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2017 Seattle Mariners injury issues

At what point does it stop simply being "bad luck"

Seattle Mariners v Chicago White Sox Photo by Jon Durr/Getty Images

Guillermo Heredia, Jarrod Dyson, David Phelps, Steve Cishek, Rob Whalen, Robinson Canó, Tony Zych, James Paxton, Félix Hernández, Mitch Haniger, Jean Segura, Nelson Cruz, Ryan Weber, Hisashi Iwakuma, Evan Marshall, Evan Scribner, Shawn O'Malley, Shae Simmons, Drew Smyly. Even Cal Ripken Jr. of the West, Kyle Seager, missed some time this year with a gruesome stomach virus. This is a not-quite-comprehensive list of all the players who spent time on the disabled list, from day-to-day to the dreaded 60-day DL. For a while it felt as though none of the players would ever be fully healthy- the starting rotation was particularly snake-bitten, with Yovani Gallardo (YOVANI GALLARDO) the only healthy starter from the original rotation. The Mariners were not the only team to see their starters struggle with health and durability:

But it wasn't just their starting pitchers who were injured. It was an unusual day to see a lineup that resembled what we had gleefully predicted at the end of spring training. It felt like a lot of bad luck but, as the bodies piled up, it became clear that there were too many injuries to simply chalk up to bad karma. There were calls for the firing of the Mariners' strength and conditioning team, and the statue many had planned to build in homage to offseason conditioning hero and Instagram inspirer Iron Glenn wouldn't have stood a chance. Those frustrations abated slightly as the season ended, and we mushed into the gloom of another year of disappointment, but then we got this news from Jerry Dipoto and Scott Servais' media round-up today:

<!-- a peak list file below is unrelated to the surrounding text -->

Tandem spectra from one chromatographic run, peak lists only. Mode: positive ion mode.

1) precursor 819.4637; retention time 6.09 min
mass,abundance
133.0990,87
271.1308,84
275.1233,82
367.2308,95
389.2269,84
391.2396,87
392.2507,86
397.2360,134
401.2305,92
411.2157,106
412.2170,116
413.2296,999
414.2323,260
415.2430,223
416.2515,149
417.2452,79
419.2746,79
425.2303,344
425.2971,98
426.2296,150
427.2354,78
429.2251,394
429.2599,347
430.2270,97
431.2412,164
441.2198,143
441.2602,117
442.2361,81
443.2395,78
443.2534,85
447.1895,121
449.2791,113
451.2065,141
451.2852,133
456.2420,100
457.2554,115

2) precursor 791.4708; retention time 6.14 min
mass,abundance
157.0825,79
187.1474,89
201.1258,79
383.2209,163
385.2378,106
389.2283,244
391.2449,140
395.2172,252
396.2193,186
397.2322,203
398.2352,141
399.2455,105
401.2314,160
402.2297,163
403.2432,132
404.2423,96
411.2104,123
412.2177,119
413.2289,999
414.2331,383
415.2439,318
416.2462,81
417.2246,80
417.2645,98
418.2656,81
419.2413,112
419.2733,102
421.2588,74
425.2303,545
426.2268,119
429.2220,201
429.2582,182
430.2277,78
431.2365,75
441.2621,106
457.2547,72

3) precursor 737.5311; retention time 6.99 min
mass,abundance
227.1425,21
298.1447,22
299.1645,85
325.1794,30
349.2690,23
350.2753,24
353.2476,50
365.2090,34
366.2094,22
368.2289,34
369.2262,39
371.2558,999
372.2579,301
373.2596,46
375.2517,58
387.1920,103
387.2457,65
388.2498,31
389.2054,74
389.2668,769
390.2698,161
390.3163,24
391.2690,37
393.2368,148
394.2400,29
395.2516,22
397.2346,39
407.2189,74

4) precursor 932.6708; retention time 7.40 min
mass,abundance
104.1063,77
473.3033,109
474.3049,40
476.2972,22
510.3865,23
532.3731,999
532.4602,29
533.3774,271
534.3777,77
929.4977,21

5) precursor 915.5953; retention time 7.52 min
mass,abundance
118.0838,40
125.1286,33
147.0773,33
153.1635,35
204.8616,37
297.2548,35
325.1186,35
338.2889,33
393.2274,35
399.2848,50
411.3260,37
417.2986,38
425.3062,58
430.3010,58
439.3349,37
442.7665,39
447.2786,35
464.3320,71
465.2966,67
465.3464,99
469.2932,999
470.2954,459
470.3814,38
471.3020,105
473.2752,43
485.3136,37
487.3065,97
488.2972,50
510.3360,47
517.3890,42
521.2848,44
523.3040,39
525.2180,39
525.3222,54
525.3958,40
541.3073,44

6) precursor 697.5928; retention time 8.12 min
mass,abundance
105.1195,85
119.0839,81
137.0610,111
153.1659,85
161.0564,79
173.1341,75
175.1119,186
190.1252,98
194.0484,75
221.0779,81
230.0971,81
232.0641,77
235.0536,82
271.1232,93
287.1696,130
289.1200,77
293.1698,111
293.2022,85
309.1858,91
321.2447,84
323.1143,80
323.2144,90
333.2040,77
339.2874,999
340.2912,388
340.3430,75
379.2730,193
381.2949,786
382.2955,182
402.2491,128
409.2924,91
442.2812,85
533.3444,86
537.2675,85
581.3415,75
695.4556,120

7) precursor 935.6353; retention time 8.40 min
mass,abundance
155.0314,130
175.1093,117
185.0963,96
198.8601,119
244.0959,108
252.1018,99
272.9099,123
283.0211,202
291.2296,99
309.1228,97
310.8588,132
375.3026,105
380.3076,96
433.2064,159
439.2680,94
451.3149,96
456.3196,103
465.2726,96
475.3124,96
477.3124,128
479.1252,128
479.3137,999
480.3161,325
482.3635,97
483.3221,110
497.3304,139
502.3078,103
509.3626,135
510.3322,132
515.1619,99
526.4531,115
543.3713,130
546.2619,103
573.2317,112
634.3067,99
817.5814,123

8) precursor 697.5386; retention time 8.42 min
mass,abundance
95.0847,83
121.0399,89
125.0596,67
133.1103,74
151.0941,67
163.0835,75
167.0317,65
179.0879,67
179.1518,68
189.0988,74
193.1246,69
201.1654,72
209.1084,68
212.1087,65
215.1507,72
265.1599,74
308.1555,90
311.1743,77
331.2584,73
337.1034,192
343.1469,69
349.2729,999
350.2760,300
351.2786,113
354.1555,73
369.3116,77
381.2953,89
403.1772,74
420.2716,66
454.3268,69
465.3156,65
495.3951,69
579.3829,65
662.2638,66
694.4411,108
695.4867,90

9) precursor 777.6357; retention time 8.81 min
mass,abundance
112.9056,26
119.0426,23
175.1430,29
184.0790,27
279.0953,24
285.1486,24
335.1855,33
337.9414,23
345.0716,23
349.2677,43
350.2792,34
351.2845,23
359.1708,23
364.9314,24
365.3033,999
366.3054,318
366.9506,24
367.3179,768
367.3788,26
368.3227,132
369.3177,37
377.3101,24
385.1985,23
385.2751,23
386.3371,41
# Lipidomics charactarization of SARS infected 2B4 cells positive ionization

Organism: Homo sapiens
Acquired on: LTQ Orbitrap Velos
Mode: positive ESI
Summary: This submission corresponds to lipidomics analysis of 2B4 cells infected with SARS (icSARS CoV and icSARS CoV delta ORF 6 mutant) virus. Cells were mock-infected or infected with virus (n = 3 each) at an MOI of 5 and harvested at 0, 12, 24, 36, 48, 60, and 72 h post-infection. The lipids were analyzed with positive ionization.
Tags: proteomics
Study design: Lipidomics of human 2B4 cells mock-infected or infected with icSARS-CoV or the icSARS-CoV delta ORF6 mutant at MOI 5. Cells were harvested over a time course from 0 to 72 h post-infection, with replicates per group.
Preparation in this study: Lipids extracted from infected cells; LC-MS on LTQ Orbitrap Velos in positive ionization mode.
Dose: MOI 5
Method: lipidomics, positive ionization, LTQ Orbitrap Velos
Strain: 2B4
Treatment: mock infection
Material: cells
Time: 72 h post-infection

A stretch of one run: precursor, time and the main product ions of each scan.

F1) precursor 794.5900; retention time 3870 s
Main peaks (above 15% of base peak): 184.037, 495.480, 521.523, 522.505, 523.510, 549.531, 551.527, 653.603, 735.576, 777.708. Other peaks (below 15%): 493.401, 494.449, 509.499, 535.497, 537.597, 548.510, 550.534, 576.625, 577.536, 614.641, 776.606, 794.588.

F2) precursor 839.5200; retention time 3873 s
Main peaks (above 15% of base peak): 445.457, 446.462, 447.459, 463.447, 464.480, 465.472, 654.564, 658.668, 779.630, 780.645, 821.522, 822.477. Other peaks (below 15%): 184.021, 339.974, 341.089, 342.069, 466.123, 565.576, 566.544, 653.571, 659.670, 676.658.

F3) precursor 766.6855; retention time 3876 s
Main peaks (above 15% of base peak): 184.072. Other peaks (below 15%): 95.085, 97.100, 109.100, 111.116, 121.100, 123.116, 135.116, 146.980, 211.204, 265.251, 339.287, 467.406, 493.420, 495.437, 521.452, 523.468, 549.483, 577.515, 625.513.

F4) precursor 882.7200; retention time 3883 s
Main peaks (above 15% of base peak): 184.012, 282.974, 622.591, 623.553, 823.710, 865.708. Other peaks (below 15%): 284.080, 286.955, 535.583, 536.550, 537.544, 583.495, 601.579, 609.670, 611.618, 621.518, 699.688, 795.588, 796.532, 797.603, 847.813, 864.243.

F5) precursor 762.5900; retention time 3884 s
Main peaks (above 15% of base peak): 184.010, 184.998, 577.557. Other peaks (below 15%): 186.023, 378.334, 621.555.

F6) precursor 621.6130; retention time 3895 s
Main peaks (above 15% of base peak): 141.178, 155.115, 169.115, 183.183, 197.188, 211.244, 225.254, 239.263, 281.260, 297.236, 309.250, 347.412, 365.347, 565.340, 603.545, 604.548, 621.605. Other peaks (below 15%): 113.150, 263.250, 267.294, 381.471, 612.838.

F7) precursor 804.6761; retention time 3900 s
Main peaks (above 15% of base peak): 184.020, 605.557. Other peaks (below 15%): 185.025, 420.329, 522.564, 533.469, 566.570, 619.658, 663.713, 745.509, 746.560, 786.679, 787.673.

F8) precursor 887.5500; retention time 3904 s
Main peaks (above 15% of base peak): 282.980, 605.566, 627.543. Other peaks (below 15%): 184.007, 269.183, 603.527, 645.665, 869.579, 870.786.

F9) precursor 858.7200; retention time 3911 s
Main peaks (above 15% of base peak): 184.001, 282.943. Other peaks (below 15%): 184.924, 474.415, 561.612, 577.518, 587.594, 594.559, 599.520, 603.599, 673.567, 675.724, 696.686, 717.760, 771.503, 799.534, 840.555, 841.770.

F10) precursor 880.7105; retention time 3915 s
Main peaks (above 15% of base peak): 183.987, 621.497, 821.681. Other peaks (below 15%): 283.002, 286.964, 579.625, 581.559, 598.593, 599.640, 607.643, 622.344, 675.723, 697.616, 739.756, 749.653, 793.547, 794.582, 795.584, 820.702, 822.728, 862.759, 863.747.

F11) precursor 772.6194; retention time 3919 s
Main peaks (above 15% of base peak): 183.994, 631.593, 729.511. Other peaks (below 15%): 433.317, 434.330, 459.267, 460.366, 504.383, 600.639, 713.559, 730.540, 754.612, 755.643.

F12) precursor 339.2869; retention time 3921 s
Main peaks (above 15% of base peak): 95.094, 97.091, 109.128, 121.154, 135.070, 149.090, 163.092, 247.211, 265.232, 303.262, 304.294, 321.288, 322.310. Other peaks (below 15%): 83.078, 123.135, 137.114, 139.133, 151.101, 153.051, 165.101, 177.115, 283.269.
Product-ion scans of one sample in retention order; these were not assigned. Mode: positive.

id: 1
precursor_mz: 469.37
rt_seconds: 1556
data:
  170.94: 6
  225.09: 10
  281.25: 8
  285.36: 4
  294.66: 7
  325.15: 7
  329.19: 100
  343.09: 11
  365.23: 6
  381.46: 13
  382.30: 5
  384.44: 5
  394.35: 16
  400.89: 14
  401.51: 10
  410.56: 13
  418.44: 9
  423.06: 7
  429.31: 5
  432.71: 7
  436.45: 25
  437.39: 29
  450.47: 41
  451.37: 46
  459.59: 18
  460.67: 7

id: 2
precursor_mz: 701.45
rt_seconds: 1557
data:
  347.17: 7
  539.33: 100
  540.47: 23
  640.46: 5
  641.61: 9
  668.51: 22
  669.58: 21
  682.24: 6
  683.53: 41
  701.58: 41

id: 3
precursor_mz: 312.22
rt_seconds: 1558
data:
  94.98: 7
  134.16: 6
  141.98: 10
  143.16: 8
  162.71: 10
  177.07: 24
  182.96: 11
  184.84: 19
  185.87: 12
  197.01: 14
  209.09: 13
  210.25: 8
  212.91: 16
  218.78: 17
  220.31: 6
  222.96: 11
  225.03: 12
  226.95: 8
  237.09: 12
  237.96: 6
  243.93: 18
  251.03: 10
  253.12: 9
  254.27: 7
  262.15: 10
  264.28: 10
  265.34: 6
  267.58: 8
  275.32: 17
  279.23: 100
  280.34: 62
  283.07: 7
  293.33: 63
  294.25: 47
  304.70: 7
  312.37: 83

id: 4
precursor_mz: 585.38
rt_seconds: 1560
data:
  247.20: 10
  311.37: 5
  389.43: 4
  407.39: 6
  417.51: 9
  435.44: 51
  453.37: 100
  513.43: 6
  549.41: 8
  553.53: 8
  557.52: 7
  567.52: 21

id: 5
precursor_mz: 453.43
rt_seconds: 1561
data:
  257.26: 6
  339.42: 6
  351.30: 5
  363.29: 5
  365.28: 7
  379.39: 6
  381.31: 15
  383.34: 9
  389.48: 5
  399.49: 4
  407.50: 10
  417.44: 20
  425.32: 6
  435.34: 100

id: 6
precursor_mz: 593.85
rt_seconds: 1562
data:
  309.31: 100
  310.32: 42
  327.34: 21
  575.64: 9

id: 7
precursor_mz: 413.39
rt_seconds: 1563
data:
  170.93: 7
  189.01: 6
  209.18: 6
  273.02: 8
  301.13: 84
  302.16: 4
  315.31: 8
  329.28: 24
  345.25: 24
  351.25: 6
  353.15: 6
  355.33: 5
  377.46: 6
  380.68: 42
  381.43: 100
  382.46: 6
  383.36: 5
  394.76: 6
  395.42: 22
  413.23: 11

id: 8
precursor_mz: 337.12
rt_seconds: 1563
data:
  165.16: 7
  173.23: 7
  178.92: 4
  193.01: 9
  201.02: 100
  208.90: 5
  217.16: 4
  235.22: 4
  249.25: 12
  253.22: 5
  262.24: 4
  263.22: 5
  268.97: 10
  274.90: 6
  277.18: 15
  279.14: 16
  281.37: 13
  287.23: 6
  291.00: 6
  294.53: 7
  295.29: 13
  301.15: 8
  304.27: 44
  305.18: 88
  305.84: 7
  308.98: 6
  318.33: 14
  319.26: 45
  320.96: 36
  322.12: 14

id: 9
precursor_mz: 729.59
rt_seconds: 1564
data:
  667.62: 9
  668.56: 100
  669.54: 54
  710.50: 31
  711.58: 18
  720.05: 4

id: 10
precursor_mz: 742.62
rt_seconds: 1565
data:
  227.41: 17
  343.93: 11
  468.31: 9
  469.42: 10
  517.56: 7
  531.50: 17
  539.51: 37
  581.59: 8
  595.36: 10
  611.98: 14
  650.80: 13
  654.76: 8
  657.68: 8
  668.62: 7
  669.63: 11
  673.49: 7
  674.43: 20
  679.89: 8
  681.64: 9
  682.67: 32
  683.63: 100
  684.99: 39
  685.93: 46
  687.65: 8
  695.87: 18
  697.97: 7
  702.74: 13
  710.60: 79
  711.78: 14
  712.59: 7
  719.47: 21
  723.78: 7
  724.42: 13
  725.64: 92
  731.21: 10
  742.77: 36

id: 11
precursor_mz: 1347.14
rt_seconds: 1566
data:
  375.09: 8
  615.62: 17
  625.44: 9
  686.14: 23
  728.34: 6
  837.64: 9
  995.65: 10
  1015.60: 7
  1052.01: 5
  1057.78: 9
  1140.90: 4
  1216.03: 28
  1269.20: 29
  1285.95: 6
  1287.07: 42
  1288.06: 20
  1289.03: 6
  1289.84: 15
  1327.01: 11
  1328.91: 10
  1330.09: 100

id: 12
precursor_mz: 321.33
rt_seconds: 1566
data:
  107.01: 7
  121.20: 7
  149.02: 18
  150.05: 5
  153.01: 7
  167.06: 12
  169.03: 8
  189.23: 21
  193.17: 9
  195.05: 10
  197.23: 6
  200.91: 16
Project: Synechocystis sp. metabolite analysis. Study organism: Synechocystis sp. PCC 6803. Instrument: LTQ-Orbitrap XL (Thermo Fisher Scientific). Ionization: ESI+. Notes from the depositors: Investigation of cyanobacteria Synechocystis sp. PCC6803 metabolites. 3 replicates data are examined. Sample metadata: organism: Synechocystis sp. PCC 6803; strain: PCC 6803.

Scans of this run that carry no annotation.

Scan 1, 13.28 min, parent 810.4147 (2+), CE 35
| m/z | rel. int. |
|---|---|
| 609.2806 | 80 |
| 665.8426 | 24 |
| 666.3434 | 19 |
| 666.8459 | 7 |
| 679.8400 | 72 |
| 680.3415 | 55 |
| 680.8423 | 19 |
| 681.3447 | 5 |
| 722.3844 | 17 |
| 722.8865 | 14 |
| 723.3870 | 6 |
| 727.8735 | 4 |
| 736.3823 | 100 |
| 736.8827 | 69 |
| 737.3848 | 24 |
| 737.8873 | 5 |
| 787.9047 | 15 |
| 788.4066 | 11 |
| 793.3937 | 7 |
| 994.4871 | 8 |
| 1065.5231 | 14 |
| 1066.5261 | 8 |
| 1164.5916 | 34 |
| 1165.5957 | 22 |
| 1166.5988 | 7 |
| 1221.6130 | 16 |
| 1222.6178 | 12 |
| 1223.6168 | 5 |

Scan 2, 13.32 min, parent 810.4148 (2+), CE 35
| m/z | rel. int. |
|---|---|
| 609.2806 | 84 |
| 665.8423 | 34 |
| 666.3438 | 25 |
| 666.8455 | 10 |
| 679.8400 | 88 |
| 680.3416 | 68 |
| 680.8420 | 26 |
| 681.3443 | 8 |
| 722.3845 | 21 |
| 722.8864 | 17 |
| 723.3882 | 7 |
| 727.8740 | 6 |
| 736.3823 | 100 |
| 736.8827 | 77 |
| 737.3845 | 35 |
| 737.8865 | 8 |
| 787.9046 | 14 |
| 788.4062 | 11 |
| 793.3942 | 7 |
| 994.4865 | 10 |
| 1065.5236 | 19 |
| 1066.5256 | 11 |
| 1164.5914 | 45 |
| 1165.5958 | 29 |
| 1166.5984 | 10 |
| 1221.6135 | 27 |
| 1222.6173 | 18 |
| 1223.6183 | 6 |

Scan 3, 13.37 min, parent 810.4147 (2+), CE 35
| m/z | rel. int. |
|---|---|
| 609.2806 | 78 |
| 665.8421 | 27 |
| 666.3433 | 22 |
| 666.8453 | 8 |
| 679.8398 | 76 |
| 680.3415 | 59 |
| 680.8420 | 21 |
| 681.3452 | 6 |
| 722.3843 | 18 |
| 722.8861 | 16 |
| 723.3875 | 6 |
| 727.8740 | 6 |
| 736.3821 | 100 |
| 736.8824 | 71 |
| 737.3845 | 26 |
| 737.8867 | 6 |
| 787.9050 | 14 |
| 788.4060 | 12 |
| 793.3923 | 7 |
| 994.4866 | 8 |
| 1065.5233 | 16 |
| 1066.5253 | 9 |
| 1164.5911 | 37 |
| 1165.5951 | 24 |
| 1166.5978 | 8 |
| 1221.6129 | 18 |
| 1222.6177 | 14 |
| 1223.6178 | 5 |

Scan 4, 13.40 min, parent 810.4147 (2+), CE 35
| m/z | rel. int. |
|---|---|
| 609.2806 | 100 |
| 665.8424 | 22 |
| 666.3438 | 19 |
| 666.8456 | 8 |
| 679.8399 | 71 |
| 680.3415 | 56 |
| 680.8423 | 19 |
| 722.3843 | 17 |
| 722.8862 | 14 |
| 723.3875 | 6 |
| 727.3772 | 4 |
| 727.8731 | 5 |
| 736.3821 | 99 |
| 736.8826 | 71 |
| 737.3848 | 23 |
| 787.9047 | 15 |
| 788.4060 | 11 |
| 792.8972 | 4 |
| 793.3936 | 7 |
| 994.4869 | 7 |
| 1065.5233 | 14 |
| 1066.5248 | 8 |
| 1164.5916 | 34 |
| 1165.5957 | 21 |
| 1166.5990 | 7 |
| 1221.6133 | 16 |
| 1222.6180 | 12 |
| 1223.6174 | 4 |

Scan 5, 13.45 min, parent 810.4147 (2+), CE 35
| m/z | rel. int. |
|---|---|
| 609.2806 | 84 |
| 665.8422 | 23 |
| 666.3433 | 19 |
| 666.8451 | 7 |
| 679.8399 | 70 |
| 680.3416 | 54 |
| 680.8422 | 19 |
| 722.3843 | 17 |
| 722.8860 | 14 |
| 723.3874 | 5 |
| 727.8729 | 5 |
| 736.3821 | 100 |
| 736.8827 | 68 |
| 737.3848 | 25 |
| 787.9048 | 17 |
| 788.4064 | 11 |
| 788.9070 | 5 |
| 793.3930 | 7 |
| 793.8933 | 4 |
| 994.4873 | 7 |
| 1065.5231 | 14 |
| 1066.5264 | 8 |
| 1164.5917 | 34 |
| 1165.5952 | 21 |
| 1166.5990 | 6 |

Oh and also this fun tidbit:

The top tweet caught my eye, of course, because Heredia is my favorite player. I'm furious that he must have played with frequent pain, or the threat thereof, and I'm utterly baffled by the somewhat cavalier mention from Dipoto that Heredia's shoulder had to be popped back into place four times throughout the season. Four. Times. It was confirmed at the end of September that he would have surgery for shoulder luxation, or shoulder dislocation/instability, and it seems likely based on research that he'll have Bankart repair surgery, which carries a somewhat lengthy rehab time but should have him back in time for spring training. His play time isn't the issue here though, the issue is that Heredia experienced repeated shoulder dislocations, which lead to chronic shoulder instability, and which could have been addressed earlier in the season. A single shoulder dislocation put Michael Conforto on the 10-day DL at the end of August, and most online orthopedic pages recommend immobilizing the arm and minimizing movement for 10-14 days. Each shoulder dislocation increases pain for the patient, and the likelihood of another dislocation.

There are a seemingly endless number of factors at work here, when considering this year's injury issues. It's a player problem; players are so competitive, and want to get out there and contribute to their team/their own value, that they're playing through injuries. It's a Dipoto problem; he took a few too many risks on guys who had injury histories, and he got burned in a bad way. It's a cultural problem; we've created a culture where athletes, particularly young ones or those looking to prove themselves, are encouraged to push through pain and "brush it off." It's an organizational problem; the strength and conditioning people have either pushed too hard, or not enough, and the coaches have failed to recognize that a player was injured and/or demand that they be taken out of the game.

You assume a certain degree of physical risk when you become a professional athlete, but ideally the staff of your team or organization will help you to mitigate those risks as best you can. The Mariners' list of offseason tasks is long, but they would be remiss if they didn't do anything to address their injury issues from this last season.